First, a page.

Ssang Yong Motor Co. bankruptcy sinks Mahindra’s global SUV plans


As Ssang Yong Motor Co. went bankrupt, Mahindra’s Ltd dream to become a global maker of sport’s utility vehicles (SUV) has hit a major hurdle.

Mahindra acquired the South Korean SUV maker after the 2007-2008 global financial recession when Indian and Chinese companies were vying on the global firms to access new technologies and to have a global footprint. At the same time, TATA motor’s acquired British luxury carmaker Jaguar Land Rover and Bajaj Auto Ltd and invested in Austrian bike maker KTM AG.

The idea was to build upon the success gained from the launch of  Bolero, Scorpio, and XUV500 (SUV’s) and made its own mark in premium and bigger SUV segments in India, along with building scale for Ssang Yong to enter several lucrative global export markets as opined by an executive on condition of anonymity.

Ten-year ownership by  Mahindra of Ssang Yong not only failed to deliver its SUV delivery promise but also turned as a liability to the Mumbai-based firm as  Mahindra continued to make new investments without adequate returns.

Meanwhile, at home, Mahindra lost a substantial amount of market share in the SUV segment amid intensifying competition from the industry rivals like  Maruti Suzuki India Ltd and Hyundai Motor India Ltd.

Mahindra’s ten-year ownership of. Ssang Yong shouldn’t just be viewed in Black and White. Mahindra launched Rixton and Tivoli based XUV300 SUV in India. Whereas   Ssang Yong Rexton failed as a brand failed to make its impact and value in the market initially. It remains unclear why M&M invested in it” as cited by an anonymous second person.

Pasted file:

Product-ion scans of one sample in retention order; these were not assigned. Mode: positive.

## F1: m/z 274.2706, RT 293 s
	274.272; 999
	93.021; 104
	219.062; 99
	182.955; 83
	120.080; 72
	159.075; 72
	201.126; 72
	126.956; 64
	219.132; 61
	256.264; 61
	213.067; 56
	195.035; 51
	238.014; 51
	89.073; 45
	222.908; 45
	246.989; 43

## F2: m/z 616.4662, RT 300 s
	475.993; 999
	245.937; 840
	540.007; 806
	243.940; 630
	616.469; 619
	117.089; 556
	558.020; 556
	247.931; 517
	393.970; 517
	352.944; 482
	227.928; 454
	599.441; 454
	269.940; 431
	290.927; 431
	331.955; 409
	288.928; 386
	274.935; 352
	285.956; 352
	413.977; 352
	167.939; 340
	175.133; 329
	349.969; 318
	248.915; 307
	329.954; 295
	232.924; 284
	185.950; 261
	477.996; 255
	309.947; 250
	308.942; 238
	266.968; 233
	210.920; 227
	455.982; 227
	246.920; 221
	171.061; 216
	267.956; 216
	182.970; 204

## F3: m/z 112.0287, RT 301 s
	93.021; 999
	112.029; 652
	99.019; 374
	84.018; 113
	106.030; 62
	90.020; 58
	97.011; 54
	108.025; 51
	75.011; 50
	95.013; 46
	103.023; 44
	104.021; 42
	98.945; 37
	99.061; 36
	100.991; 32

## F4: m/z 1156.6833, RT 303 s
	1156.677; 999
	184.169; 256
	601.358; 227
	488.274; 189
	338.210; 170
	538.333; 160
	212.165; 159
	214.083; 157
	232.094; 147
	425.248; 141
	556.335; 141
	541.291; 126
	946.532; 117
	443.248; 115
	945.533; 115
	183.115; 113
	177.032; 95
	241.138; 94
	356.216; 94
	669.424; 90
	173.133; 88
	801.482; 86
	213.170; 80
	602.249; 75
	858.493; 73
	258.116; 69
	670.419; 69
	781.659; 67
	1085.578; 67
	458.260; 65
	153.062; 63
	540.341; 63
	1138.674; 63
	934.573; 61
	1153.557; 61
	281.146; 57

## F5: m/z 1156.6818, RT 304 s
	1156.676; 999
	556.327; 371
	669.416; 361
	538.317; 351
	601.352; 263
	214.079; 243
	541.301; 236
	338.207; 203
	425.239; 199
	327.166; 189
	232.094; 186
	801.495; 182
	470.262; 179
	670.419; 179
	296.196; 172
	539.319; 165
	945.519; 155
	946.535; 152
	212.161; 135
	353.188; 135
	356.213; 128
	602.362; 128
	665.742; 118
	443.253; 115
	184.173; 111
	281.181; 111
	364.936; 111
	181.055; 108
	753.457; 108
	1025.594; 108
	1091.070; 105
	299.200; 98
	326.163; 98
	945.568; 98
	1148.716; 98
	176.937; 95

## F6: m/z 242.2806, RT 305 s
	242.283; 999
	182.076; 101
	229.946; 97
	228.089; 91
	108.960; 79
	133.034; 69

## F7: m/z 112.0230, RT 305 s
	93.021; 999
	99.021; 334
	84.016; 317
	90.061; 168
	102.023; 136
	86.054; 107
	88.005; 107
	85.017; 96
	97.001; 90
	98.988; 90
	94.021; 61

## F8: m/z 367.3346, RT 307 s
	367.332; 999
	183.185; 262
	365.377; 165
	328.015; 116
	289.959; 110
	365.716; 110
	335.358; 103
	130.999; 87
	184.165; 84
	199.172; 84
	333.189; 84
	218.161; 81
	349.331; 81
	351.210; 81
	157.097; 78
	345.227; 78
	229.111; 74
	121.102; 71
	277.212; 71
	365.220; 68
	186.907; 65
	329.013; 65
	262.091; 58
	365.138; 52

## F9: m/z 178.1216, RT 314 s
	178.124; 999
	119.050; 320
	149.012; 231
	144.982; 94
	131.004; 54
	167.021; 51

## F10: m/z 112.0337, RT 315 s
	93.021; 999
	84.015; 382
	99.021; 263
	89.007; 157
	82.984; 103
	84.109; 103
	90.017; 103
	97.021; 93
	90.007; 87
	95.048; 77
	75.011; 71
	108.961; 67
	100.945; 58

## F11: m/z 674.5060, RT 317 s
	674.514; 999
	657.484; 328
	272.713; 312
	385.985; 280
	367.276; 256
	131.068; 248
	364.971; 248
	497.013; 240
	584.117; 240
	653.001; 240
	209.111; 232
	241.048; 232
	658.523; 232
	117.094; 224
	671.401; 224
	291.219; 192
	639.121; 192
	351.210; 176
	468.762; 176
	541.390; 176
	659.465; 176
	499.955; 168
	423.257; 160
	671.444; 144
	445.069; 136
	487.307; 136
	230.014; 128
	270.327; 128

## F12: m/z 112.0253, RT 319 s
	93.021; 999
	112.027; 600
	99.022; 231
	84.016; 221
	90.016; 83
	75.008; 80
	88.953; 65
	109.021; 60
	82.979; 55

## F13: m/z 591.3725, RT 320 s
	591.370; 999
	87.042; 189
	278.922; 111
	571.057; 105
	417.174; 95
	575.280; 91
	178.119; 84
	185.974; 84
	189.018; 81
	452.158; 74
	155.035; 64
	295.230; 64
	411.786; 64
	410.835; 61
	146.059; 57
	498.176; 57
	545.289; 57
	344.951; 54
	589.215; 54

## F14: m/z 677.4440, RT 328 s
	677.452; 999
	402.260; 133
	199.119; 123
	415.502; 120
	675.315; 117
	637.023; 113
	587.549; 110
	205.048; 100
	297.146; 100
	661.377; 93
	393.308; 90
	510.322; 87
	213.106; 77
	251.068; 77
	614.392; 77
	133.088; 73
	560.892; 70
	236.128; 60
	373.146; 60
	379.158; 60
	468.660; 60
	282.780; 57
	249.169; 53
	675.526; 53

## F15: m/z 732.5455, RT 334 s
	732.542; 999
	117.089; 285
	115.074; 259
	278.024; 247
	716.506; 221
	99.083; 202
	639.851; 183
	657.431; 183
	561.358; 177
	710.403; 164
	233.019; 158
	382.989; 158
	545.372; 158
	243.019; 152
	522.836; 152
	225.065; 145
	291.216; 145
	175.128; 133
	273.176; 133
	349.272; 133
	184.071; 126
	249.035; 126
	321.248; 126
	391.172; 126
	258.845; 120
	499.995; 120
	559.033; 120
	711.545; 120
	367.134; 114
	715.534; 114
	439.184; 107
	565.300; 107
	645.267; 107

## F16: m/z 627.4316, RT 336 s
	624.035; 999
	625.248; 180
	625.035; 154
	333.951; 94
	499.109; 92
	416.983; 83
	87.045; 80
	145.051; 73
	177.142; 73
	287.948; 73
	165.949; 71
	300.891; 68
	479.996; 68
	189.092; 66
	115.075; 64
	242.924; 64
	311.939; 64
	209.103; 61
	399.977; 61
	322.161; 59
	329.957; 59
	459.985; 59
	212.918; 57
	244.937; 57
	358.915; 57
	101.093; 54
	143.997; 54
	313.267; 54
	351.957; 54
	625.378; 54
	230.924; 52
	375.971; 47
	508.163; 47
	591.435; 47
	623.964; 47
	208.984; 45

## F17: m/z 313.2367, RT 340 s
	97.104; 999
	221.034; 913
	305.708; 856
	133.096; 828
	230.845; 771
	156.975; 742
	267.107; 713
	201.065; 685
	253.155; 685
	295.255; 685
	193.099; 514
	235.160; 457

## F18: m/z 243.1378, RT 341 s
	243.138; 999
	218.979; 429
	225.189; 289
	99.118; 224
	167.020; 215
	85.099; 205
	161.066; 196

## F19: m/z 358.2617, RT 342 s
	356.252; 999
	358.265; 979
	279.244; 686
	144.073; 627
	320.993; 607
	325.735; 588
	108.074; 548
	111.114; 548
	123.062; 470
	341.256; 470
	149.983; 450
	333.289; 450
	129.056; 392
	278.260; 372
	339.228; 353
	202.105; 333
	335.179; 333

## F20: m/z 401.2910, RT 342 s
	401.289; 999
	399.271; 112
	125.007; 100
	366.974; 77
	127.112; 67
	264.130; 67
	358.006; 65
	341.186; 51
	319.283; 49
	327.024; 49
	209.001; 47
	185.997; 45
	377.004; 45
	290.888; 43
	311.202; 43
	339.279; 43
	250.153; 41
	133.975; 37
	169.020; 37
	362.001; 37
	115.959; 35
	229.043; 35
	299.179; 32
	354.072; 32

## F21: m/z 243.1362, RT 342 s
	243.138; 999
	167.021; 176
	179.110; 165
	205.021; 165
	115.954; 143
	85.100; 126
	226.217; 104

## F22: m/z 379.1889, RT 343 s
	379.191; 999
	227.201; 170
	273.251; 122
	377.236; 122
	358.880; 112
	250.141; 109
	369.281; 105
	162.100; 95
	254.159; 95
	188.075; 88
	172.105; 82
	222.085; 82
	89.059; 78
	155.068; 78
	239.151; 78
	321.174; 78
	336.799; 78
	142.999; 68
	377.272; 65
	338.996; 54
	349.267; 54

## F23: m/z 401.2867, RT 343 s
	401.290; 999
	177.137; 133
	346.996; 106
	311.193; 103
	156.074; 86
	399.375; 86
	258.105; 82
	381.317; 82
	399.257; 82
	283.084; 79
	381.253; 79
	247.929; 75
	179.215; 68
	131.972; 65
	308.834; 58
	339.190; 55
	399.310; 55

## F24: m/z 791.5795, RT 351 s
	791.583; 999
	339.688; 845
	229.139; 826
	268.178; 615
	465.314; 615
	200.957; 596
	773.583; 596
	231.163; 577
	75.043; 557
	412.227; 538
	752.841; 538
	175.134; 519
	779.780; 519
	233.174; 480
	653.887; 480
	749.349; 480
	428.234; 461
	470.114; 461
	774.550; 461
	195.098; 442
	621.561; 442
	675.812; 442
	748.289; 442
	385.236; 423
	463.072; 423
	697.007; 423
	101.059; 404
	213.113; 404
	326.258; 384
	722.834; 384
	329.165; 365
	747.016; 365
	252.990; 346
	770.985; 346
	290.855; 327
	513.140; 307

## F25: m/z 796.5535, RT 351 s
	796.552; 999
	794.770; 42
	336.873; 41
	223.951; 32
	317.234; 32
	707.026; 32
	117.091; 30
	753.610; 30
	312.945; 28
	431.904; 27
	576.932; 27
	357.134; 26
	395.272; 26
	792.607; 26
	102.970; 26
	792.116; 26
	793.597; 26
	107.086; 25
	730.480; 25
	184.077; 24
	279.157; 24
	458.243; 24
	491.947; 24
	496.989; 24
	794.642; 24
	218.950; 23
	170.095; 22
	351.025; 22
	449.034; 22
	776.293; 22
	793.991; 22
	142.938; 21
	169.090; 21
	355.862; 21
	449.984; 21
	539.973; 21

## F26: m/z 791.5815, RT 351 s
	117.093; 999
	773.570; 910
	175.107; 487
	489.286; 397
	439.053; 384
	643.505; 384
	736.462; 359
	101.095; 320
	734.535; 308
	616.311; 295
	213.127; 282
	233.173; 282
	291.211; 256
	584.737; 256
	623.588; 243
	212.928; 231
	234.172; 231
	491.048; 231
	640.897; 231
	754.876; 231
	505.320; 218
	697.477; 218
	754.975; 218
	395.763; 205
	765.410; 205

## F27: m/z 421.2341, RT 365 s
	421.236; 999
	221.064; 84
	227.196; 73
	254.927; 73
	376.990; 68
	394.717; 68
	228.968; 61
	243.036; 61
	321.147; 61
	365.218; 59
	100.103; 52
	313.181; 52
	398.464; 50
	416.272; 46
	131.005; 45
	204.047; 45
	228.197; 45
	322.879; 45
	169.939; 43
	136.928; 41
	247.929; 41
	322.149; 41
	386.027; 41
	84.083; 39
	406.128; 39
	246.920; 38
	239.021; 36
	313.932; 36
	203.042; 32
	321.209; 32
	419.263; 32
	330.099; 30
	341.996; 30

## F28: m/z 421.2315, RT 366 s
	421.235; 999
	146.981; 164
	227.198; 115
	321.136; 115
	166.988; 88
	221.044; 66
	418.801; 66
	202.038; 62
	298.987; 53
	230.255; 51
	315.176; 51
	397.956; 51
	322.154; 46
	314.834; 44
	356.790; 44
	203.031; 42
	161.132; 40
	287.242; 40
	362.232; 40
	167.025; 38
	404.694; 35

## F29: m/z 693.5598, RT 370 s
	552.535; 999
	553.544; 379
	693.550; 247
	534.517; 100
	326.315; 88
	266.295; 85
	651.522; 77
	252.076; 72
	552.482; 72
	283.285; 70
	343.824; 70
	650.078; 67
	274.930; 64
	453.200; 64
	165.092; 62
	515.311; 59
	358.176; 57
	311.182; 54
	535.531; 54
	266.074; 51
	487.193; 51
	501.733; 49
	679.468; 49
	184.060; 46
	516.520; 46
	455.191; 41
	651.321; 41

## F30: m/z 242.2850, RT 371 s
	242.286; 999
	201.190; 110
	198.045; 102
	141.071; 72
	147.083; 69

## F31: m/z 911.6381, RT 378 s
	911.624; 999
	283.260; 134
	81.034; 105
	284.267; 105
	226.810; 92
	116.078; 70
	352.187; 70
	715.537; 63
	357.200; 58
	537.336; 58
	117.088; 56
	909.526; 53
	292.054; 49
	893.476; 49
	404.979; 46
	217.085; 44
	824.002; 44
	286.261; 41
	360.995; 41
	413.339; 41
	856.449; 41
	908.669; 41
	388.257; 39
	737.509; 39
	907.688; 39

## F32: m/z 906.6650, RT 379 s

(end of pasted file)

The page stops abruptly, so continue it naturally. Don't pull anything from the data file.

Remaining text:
It has been a disastrous idea to sell three-wheelers and entry-level vehicles along with SUVs under the same brand name Mahindra. When compared to Maruti Suzuki clearly demarcating the branding and retail strategy of creating separate Arena and Nexa retail outlets to sell mass and premium models.

Many executives opined that there was too much stretch of the bandwidth of Mahindra to spread along with several of its automotive businesses such as electric vehicles, two-wheelers, and shared mobility as a result it lost its competitive hold in the SUV segment and late to party with its sub-4-meter compact SUV and also significant R&D went into developing a range of petrol engines for Bharat stage-IV emission norms.

Besides the compact SUV Tivoli as the only successful model, Ssang Yong was suffered from serious gasps in its product portfolio, inefficient cost structure, limited capacity of petrol engines, and delayed entry into the US.

Both the firms were in talks on setting up the low-cost production of the SUVs in China to cater to the largest passenger car market. But this plan and entry into the US never materialized, as opined by the third person.

 While still, Mahindra was planning to bet  Ssang Yong till February 2020, when it started the rescue plan with a tenure of 3 years involving fresh funding of up to 500 billion Korean won, it was clear that the pandemic hit hard on the parent outlook. Following this scenario, Mahindra’s earnings in the March quarter went on loss, where the Korean unit accounted for 80% losses. M&M decided to cede the control of Ssang Yong following this.

Hard hit by the pandemic, Ssang Yong continued to incur losses, throughout the March, June & September quarters. Which has accumulated operating losses of 309 billion won ( 2,100 Crore) in the nine months to September despite rising the Fixed costs. M&M refused to comment on the latest developments as of now.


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